Switzerland's pension system has been based for decades on the three-pillar principle. But the foundation of this system is crumbling: At a time when state reforms for old-age provision are meager, private provision must be addressed. How not to be left with empty pockets at an advanced age.
Private retirement planning is on the minds of many Swiss people. Individual saving is becoming more and more important, because the Swiss pension system has problems to finance itself. How to ensure that capital is also secured in old age?
Time-tested but in need of renovation
Swiss politicians have been struggling for years to reform the pension system. The state pension insurance AHV wrote losses of over 2 billion francs in 2018. Partial successes give a boost again, even if only temporarily. In 2019, for example, the Swiss electorate adopted the AHV tax bill. However, this temporary stabilization does not solve the main problem of the AHV: The number of pensioners is increasing at an ever faster rate compared to the working generation. Thus, the AHV spends more money on pensions than it can collect in contributions from working people. That's why experts see black for the financing of the AHV and forecast negative figures for 2023 already again.
Time to act
The Swiss pension system is structured in such a way that payouts from the first and second pillars account for around 60 to 70 percent of the final salary after retirement. This monthly amount paid out should enable the retired to continue their standard of living as usual. But practice shows that this has not corresponded to reality for many for quite some time: While the AHV is having a hard time for the reasons mentioned above, the pension fund has repeatedly cut its benefits and, as a result, also income from the second pillar. Financial blogger Fabio Marchesin, better known as FinanzFabio, believes that employees need to look at the third pillar of the pension system, especially under these circumstances: "AHV and pension funds can both no longer deliver on their promise to allow the continuation of the usual life support in an appropriate manner. Taking responsibility for your own money is more important today than ever before."
The third pillar for old age
Possible income gaps in old age can be closed with the help of pillar 3a. It is a form of pension plan established by the constitution, which focuses on personal responsibility. In Switzerland, banks and insurance companies are allowed to offer pillar 3a under different conditions. The client then has the option of paying in a maximum amount each year, which is intended for old age. It is important to note that the deposit rules at the bank are different from those at an insurance company: the insurance company sees the deposit as a fixed premium and requires the customer to pay it in regularly. But it also offers the customer risk protection. In the event of disability, the insurance company takes over future payments, so that there is no gap. A bank, on the other hand, does not set a deposit amount and leaves it up to the customer to decide how much he or she wants to put aside. However, this is also how gaps in savings can occur.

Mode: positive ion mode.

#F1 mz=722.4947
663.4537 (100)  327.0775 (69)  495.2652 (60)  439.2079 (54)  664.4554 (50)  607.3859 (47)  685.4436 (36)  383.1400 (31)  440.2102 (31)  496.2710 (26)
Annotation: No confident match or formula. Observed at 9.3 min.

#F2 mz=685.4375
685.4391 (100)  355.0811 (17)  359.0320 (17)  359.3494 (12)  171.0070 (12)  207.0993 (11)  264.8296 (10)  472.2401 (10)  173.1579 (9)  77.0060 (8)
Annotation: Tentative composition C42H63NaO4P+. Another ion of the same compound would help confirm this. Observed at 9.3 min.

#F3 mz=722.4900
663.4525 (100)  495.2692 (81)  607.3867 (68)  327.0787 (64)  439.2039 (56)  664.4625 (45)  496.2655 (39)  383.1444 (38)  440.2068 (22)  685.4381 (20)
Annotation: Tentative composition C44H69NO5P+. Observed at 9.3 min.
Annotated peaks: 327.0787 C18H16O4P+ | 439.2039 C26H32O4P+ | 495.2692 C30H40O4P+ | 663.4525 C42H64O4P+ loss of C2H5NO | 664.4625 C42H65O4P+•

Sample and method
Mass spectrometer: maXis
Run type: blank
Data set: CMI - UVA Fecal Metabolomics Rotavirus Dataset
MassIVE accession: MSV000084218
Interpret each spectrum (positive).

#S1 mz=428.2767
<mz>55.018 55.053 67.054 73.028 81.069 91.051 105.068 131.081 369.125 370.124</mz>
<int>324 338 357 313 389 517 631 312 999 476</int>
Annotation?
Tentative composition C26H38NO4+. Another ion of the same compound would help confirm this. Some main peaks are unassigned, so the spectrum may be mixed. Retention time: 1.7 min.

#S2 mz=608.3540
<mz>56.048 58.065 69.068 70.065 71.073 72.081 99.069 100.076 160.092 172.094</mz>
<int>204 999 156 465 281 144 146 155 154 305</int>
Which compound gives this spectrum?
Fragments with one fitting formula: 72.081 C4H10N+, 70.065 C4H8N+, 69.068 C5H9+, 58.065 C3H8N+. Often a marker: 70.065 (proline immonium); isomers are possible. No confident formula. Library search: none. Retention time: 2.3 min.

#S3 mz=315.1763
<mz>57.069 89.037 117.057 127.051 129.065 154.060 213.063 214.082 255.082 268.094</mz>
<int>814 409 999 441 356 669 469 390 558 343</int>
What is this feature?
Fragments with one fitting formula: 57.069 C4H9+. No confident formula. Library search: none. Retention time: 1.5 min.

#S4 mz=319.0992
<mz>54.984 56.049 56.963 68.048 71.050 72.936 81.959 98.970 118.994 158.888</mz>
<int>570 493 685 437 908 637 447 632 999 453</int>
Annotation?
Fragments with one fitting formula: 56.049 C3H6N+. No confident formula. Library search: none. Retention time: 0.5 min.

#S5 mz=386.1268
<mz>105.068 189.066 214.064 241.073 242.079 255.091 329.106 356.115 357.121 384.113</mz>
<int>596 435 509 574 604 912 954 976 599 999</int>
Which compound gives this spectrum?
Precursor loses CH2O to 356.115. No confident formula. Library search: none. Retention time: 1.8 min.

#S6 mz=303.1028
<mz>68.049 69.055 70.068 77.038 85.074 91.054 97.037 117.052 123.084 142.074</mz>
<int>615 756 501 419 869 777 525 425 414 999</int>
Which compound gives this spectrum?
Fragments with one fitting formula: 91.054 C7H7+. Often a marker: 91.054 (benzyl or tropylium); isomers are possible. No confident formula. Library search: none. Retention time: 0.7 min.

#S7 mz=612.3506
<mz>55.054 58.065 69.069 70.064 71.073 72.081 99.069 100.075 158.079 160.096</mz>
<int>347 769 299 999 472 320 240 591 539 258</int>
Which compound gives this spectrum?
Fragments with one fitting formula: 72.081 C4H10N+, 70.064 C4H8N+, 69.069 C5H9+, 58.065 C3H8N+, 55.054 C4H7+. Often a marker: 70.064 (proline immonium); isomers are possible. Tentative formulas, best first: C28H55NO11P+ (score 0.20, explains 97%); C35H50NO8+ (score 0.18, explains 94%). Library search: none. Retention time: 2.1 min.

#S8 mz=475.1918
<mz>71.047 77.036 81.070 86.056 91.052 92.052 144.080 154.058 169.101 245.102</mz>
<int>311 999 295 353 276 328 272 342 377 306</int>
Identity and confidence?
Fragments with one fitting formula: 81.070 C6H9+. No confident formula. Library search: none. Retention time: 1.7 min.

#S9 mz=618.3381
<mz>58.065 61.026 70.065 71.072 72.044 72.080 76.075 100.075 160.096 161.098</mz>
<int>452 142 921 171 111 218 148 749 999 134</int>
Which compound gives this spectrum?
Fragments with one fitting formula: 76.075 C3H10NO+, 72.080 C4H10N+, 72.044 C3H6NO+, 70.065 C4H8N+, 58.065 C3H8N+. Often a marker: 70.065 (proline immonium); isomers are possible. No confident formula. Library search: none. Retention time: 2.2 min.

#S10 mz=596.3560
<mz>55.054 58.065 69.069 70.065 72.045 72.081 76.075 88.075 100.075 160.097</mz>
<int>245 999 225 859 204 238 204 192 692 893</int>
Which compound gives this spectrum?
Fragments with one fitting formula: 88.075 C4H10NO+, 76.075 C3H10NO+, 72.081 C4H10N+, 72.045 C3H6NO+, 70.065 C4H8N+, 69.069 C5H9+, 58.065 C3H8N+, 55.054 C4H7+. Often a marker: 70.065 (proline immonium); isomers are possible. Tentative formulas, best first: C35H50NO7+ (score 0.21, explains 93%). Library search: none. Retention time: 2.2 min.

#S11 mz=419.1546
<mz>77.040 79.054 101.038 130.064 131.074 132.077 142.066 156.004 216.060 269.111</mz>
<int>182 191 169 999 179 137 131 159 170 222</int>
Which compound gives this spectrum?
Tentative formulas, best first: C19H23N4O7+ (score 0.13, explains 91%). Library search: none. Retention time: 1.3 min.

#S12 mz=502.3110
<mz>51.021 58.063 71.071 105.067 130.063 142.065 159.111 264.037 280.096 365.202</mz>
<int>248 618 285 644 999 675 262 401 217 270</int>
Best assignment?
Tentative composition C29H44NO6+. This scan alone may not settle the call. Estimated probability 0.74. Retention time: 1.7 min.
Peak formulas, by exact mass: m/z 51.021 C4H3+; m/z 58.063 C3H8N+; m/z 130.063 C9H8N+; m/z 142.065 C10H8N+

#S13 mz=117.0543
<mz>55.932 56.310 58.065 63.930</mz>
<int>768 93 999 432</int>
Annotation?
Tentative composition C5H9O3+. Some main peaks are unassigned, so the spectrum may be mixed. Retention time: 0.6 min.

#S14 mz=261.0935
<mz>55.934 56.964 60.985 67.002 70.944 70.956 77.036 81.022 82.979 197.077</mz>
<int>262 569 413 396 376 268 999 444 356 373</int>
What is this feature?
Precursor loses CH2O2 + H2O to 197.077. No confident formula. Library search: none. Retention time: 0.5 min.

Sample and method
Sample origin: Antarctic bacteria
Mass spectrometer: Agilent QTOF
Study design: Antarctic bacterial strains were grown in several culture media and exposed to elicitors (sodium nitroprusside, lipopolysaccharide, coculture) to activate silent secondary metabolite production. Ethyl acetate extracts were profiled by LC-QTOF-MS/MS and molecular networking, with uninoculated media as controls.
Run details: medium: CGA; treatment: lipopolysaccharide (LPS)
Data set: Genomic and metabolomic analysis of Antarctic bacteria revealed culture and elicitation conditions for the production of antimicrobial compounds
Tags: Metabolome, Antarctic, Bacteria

The state pension insurance AHV wrote losses of over 2 billion francs in 2018. Partial successes give a boost again, even if only temporarily.
"If you only want to save money, this insurance is not for you. Anyone who needs coverage for themselves and their family should go to the insurance company and get individual advice," says FinanzFabio. Both institutions offer two different savings solutions: Interest savings or securities savings. With interest savings, you opt for a safe savings solution with low returns. Saving on securities generally allows higher returns, but involves a greater risk of loss with investments in shares and bonds.
Don't just save for retirement
Employed persons with a pension fund can pay in a maximum of CHF 6,826 for the year 2020. For employees without a pension fund and the self-employed, the maximum amount is CHF 34,128 or a maximum of 20 percent of earned income. This saving for the future also brings benefits for the present. In addition to the fact that the money earned is invested consciously, one also benefits from a lower tax bill. The contributions paid in the year can be deducted from taxable income. At the same time, the interest income is not subject to income or withholding tax. Pillar 3a is also a safeguard for loved ones: In the event of death, the money saved is not lost, but goes to the heirs.
The saved capital in pillar 3a is basically reserved for retirement provision. This can be paid out five years before retirement at the earliest. The exception is a so-called advance withdrawal, where you can withdraw the money extraordinarily. The law allows you to draw on the capital you have already saved in your Pillar 3a account to take up self-employment, to finance your own home and the associated mortgage, or to emigrate.
Be smart about your own retirement planning
As soon as you are subject to AHV and until you retire, you can pay into the third pillar. "If you earn money regularly, it makes sense to take out a pillar 3a," says FinanzFabio. During a vocational apprenticeship, studies or other initial training, income is usually rather scarce. "But those who work part-time can also pay something in according to their workload," the financial planner continues. Irregular or low incomes limit savings potential, but every deposit has a positive impact on retirement savings. For young people interested in saving, FinanzFabio has another tip: "Invest in financial education first. Read books, watch relevant videos and learn about personal finance before investing money."